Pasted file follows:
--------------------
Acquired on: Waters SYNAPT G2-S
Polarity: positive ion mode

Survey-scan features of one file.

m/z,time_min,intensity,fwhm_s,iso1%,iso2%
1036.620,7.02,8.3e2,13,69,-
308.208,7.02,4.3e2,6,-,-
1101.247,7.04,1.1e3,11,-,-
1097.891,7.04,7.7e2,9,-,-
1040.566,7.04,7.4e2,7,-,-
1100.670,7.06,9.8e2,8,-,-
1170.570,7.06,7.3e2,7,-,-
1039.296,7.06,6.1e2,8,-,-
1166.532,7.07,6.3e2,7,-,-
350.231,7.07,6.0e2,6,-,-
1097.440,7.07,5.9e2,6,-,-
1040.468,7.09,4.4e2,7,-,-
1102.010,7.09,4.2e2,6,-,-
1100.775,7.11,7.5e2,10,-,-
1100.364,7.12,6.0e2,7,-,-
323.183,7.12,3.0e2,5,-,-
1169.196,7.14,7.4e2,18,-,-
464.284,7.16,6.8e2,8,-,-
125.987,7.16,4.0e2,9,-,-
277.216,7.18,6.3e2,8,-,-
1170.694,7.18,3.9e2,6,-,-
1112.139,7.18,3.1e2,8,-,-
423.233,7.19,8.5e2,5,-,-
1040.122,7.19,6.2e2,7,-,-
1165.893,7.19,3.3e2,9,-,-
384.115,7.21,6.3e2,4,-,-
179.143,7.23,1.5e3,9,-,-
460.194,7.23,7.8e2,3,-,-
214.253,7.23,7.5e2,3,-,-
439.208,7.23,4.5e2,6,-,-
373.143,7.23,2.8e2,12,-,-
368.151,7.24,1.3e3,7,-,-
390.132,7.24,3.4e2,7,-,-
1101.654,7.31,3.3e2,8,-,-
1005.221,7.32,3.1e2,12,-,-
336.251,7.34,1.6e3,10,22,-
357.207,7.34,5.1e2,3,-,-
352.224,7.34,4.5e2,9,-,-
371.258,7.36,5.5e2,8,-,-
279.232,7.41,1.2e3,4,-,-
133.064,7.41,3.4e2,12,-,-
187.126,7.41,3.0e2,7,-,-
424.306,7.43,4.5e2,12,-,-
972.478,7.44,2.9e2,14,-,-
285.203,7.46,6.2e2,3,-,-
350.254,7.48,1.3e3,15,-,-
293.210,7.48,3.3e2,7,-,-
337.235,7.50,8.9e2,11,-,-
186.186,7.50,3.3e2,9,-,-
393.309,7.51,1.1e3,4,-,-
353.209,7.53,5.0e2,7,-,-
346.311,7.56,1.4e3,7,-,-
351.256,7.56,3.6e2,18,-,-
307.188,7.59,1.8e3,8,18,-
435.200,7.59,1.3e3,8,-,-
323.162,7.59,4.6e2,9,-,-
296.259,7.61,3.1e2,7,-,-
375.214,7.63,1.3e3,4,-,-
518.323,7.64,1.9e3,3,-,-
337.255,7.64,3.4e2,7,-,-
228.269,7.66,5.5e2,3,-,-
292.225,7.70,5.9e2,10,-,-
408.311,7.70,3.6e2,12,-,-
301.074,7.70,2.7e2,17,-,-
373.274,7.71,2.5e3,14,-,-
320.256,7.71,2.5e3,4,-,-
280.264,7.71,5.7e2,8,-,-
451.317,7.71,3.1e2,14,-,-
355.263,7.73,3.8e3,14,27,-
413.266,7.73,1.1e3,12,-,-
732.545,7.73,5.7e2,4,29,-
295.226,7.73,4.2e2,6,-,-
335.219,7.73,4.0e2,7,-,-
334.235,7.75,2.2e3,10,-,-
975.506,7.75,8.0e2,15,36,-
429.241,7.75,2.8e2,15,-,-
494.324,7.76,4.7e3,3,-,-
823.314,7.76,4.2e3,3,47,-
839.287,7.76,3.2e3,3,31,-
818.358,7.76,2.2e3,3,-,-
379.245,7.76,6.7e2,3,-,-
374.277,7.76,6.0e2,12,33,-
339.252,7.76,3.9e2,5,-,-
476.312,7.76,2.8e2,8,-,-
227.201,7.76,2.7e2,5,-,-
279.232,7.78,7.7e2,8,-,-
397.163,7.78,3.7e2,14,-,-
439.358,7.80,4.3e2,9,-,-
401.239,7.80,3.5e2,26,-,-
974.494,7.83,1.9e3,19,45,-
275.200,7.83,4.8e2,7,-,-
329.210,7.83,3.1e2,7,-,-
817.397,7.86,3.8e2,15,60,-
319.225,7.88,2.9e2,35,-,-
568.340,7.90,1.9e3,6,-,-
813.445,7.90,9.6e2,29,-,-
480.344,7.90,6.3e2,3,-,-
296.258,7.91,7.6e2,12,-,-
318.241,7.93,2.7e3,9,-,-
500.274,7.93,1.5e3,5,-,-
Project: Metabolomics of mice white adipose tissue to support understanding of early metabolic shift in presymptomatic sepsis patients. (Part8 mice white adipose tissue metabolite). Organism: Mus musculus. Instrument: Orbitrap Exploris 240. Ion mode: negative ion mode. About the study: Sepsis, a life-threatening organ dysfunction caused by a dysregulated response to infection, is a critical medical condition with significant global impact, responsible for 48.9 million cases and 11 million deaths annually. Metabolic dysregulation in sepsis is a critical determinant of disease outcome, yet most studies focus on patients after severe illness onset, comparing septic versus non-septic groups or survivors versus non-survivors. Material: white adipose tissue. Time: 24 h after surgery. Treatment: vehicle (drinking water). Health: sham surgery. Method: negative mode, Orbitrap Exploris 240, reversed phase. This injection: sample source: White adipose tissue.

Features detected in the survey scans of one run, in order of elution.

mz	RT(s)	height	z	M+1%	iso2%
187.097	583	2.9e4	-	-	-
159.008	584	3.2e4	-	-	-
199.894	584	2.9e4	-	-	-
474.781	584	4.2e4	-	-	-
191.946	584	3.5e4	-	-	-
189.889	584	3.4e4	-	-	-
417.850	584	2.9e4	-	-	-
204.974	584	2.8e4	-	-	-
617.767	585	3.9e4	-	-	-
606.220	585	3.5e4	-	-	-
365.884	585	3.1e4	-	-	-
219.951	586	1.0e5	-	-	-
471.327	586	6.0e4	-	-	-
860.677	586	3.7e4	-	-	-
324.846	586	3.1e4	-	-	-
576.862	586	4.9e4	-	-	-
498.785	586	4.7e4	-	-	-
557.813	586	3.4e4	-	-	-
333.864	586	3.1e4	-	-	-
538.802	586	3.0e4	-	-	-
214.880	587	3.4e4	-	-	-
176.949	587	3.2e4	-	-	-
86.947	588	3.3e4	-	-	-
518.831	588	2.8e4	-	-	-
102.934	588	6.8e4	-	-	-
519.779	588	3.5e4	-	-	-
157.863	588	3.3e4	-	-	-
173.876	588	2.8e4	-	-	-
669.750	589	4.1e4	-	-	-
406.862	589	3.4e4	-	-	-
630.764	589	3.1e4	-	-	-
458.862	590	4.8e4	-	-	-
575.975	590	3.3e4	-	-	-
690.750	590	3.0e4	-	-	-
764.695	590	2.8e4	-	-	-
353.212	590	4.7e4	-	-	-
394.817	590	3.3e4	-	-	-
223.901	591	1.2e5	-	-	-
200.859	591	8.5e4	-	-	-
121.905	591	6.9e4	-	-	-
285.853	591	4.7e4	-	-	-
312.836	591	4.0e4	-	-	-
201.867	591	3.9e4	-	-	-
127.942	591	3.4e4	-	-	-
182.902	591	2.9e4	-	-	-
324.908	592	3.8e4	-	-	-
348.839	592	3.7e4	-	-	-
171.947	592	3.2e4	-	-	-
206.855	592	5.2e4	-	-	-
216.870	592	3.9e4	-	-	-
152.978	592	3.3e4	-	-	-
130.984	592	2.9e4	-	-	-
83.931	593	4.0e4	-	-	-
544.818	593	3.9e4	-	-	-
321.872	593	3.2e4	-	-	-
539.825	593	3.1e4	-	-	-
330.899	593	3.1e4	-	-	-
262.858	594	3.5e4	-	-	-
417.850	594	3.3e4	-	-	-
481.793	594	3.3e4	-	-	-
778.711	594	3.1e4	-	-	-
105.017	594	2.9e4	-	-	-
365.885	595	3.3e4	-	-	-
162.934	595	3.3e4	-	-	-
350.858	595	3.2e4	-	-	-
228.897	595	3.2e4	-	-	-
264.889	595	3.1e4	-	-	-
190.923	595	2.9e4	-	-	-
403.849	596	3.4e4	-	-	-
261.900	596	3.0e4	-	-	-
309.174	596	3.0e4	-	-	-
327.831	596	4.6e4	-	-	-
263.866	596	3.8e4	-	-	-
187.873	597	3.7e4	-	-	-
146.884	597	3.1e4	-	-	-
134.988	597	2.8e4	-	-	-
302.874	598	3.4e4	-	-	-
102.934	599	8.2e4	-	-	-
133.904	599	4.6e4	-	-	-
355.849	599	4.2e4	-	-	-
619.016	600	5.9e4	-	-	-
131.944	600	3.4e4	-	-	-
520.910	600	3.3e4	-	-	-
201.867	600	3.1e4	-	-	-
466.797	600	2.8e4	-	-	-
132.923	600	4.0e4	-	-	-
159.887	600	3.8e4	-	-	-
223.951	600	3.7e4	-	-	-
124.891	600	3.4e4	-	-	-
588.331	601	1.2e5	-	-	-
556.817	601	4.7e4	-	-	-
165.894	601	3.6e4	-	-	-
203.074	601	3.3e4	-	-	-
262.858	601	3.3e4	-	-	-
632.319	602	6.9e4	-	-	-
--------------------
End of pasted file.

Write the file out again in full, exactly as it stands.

Acquired on: Waters SYNAPT G2-S
Polarity: positive ion mode

Survey-scan features of one file.

m/z,time_min,intensity,fwhm_s,iso1%,iso2%
1036.620,7.02,8.3e2,13,69,-
308.208,7.02,4.3e2,6,-,-
1101.247,7.04,1.1e3,11,-,-
1097.891,7.04,7.7e2,9,-,-
1040.566,7.04,7.4e2,7,-,-
1100.670,7.06,9.8e2,8,-,-
1170.570,7.06,7.3e2,7,-,-
1039.296,7.06,6.1e2,8,-,-
1166.532,7.07,6.3e2,7,-,-
350.231,7.07,6.0e2,6,-,-
1097.440,7.07,5.9e2,6,-,-
1040.468,7.09,4.4e2,7,-,-
1102.010,7.09,4.2e2,6,-,-
1100.775,7.11,7.5e2,10,-,-
1100.364,7.12,6.0e2,7,-,-
323.183,7.12,3.0e2,5,-,-
1169.196,7.14,7.4e2,18,-,-
464.284,7.16,6.8e2,8,-,-
125.987,7.16,4.0e2,9,-,-
277.216,7.18,6.3e2,8,-,-
1170.694,7.18,3.9e2,6,-,-
1112.139,7.18,3.1e2,8,-,-
423.233,7.19,8.5e2,5,-,-
1040.122,7.19,6.2e2,7,-,-
1165.893,7.19,3.3e2,9,-,-
384.115,7.21,6.3e2,4,-,-
179.143,7.23,1.5e3,9,-,-
460.194,7.23,7.8e2,3,-,-
214.253,7.23,7.5e2,3,-,-
439.208,7.23,4.5e2,6,-,-
373.143,7.23,2.8e2,12,-,-
368.151,7.24,1.3e3,7,-,-
390.132,7.24,3.4e2,7,-,-
1101.654,7.31,3.3e2,8,-,-
1005.221,7.32,3.1e2,12,-,-
336.251,7.34,1.6e3,10,22,-
357.207,7.34,5.1e2,3,-,-
352.224,7.34,4.5e2,9,-,-
371.258,7.36,5.5e2,8,-,-
279.232,7.41,1.2e3,4,-,-
133.064,7.41,3.4e2,12,-,-
187.126,7.41,3.0e2,7,-,-
424.306,7.43,4.5e2,12,-,-
972.478,7.44,2.9e2,14,-,-
285.203,7.46,6.2e2,3,-,-
350.254,7.48,1.3e3,15,-,-
293.210,7.48,3.3e2,7,-,-
337.235,7.50,8.9e2,11,-,-
186.186,7.50,3.3e2,9,-,-
393.309,7.51,1.1e3,4,-,-
353.209,7.53,5.0e2,7,-,-
346.311,7.56,1.4e3,7,-,-
351.256,7.56,3.6e2,18,-,-
307.188,7.59,1.8e3,8,18,-
435.200,7.59,1.3e3,8,-,-
323.162,7.59,4.6e2,9,-,-
296.259,7.61,3.1e2,7,-,-
375.214,7.63,1.3e3,4,-,-
518.323,7.64,1.9e3,3,-,-
337.255,7.64,3.4e2,7,-,-
228.269,7.66,5.5e2,3,-,-
292.225,7.70,5.9e2,10,-,-
408.311,7.70,3.6e2,12,-,-
301.074,7.70,2.7e2,17,-,-
373.274,7.71,2.5e3,14,-,-
320.256,7.71,2.5e3,4,-,-
280.264,7.71,5.7e2,8,-,-
451.317,7.71,3.1e2,14,-,-
355.263,7.73,3.8e3,14,27,-
413.266,7.73,1.1e3,12,-,-
732.545,7.73,5.7e2,4,29,-
295.226,7.73,4.2e2,6,-,-
335.219,7.73,4.0e2,7,-,-
334.235,7.75,2.2e3,10,-,-
975.506,7.75,8.0e2,15,36,-
429.241,7.75,2.8e2,15,-,-
494.324,7.76,4.7e3,3,-,-
823.314,7.76,4.2e3,3,47,-
839.287,7.76,3.2e3,3,31,-
818.358,7.76,2.2e3,3,-,-
379.245,7.76,6.7e2,3,-,-
374.277,7.76,6.0e2,12,33,-
339.252,7.76,3.9e2,5,-,-
476.312,7.76,2.8e2,8,-,-
227.201,7.76,2.7e2,5,-,-
279.232,7.78,7.7e2,8,-,-
397.163,7.78,3.7e2,14,-,-
439.358,7.80,4.3e2,9,-,-
401.239,7.80,3.5e2,26,-,-
974.494,7.83,1.9e3,19,45,-
275.200,7.83,4.8e2,7,-,-
329.210,7.83,3.1e2,7,-,-
817.397,7.86,3.8e2,15,60,-
319.225,7.88,2.9e2,35,-,-
568.340,7.90,1.9e3,6,-,-
813.445,7.90,9.6e2,29,-,-
480.344,7.90,6.3e2,3,-,-
296.258,7.91,7.6e2,12,-,-
318.241,7.93,2.7e3,9,-,-
500.274,7.93,1.5e3,5,-,-
Project: Metabolomics of mice white adipose tissue to support understanding of early metabolic shift in presymptomatic sepsis patients. (Part8 mice white adipose tissue metabolite). Organism: Mus musculus. Instrument: Orbitrap Exploris 240. Ion mode: negative ion mode. About the study: Sepsis, a life-threatening organ dysfunction caused by a dysregulated response to infection, is a critical medical condition with significant global impact, responsible for 48.9 million cases and 11 million deaths annually. Metabolic dysregulation in sepsis is a critical determinant of disease outcome, yet most studies focus on patients after severe illness onset, comparing septic versus non-septic groups or survivors versus non-survivors. Material: white adipose tissue. Time: 24 h after surgery. Treatment: vehicle (drinking water). Health: sham surgery. Method: negative mode, Orbitrap Exploris 240, reversed phase. This injection: sample source: White adipose tissue.

Features detected in the survey scans of one run, in order of elution.

mz	RT(s)	height	z	M+1%	iso2%
187.097	583	2.9e4	-	-	-
159.008	584	3.2e4	-	-	-
199.894	584	2.9e4	-	-	-
474.781	584	4.2e4	-	-	-
191.946	584	3.5e4	-	-	-
189.889	584	3.4e4	-	-	-
417.850	584	2.9e4	-	-	-
204.974	584	2.8e4	-	-	-
617.767	585	3.9e4	-	-	-
606.220	585	3.5e4	-	-	-
365.884	585	3.1e4	-	-	-
219.951	586	1.0e5	-	-	-
471.327	586	6.0e4	-	-	-
860.677	586	3.7e4	-	-	-
324.846	586	3.1e4	-	-	-
576.862	586	4.9e4	-	-	-
498.785	586	4.7e4	-	-	-
557.813	586	3.4e4	-	-	-
333.864	586	3.1e4	-	-	-
538.802	586	3.0e4	-	-	-
214.880	587	3.4e4	-	-	-
176.949	587	3.2e4	-	-	-
86.947	588	3.3e4	-	-	-
518.831	588	2.8e4	-	-	-
102.934	588	6.8e4	-	-	-
519.779	588	3.5e4	-	-	-
157.863	588	3.3e4	-	-	-
173.876	588	2.8e4	-	-	-
669.750	589	4.1e4	-	-	-
406.862	589	3.4e4	-	-	-
630.764	589	3.1e4	-	-	-
458.862	590	4.8e4	-	-	-
575.975	590	3.3e4	-	-	-
690.750	590	3.0e4	-	-	-
764.695	590	2.8e4	-	-	-
353.212	590	4.7e4	-	-	-
394.817	590	3.3e4	-	-	-
223.901	591	1.2e5	-	-	-
200.859	591	8.5e4	-	-	-
121.905	591	6.9e4	-	-	-
285.853	591	4.7e4	-	-	-
312.836	591	4.0e4	-	-	-
201.867	591	3.9e4	-	-	-
127.942	591	3.4e4	-	-	-
182.902	591	2.9e4	-	-	-
324.908	592	3.8e4	-	-	-
348.839	592	3.7e4	-	-	-
171.947	592	3.2e4	-	-	-
206.855	592	5.2e4	-	-	-
216.870	592	3.9e4	-	-	-
152.978	592	3.3e4	-	-	-
130.984	592	2.9e4	-	-	-
83.931	593	4.0e4	-	-	-
544.818	593	3.9e4	-	-	-
321.872	593	3.2e4	-	-	-
539.825	593	3.1e4	-	-	-
330.899	593	3.1e4	-	-	-
262.858	594	3.5e4	-	-	-
417.850	594	3.3e4	-	-	-
481.793	594	3.3e4	-	-	-
778.711	594	3.1e4	-	-	-
105.017	594	2.9e4	-	-	-
365.885	595	3.3e4	-	-	-
162.934	595	3.3e4	-	-	-
350.858	595	3.2e4	-	-	-
228.897	595	3.2e4	-	-	-
264.889	595	3.1e4	-	-	-
190.923	595	2.9e4	-	-	-
403.849	596	3.4e4	-	-	-
261.900	596	3.0e4	-	-	-
309.174	596	3.0e4	-	-	-
327.831	596	4.6e4	-	-	-
263.866	596	3.8e4	-	-	-
187.873	597	3.7e4	-	-	-
146.884	597	3.1e4	-	-	-
134.988	597	2.8e4	-	-	-
302.874	598	3.4e4	-	-	-
102.934	599	8.2e4	-	-	-
133.904	599	4.6e4	-	-	-
355.849	599	4.2e4	-	-	-
619.016	600	5.9e4	-	-	-
131.944	600	3.4e4	-	-	-
520.910	600	3.3e4	-	-	-
201.867	600	3.1e4	-	-	-
466.797	600	2.8e4	-	-	-
132.923	600	4.0e4	-	-	-
159.887	600	3.8e4	-	-	-
223.951	600	3.7e4	-	-	-
124.891	600	3.4e4	-	-	-
588.331	601	1.2e5	-	-	-
556.817	601	4.7e4	-	-	-
165.894	601	3.6e4	-	-	-
203.074	601	3.3e4	-	-	-
262.858	601	3.3e4	-	-	-
632.319	602	6.9e4	-	-	-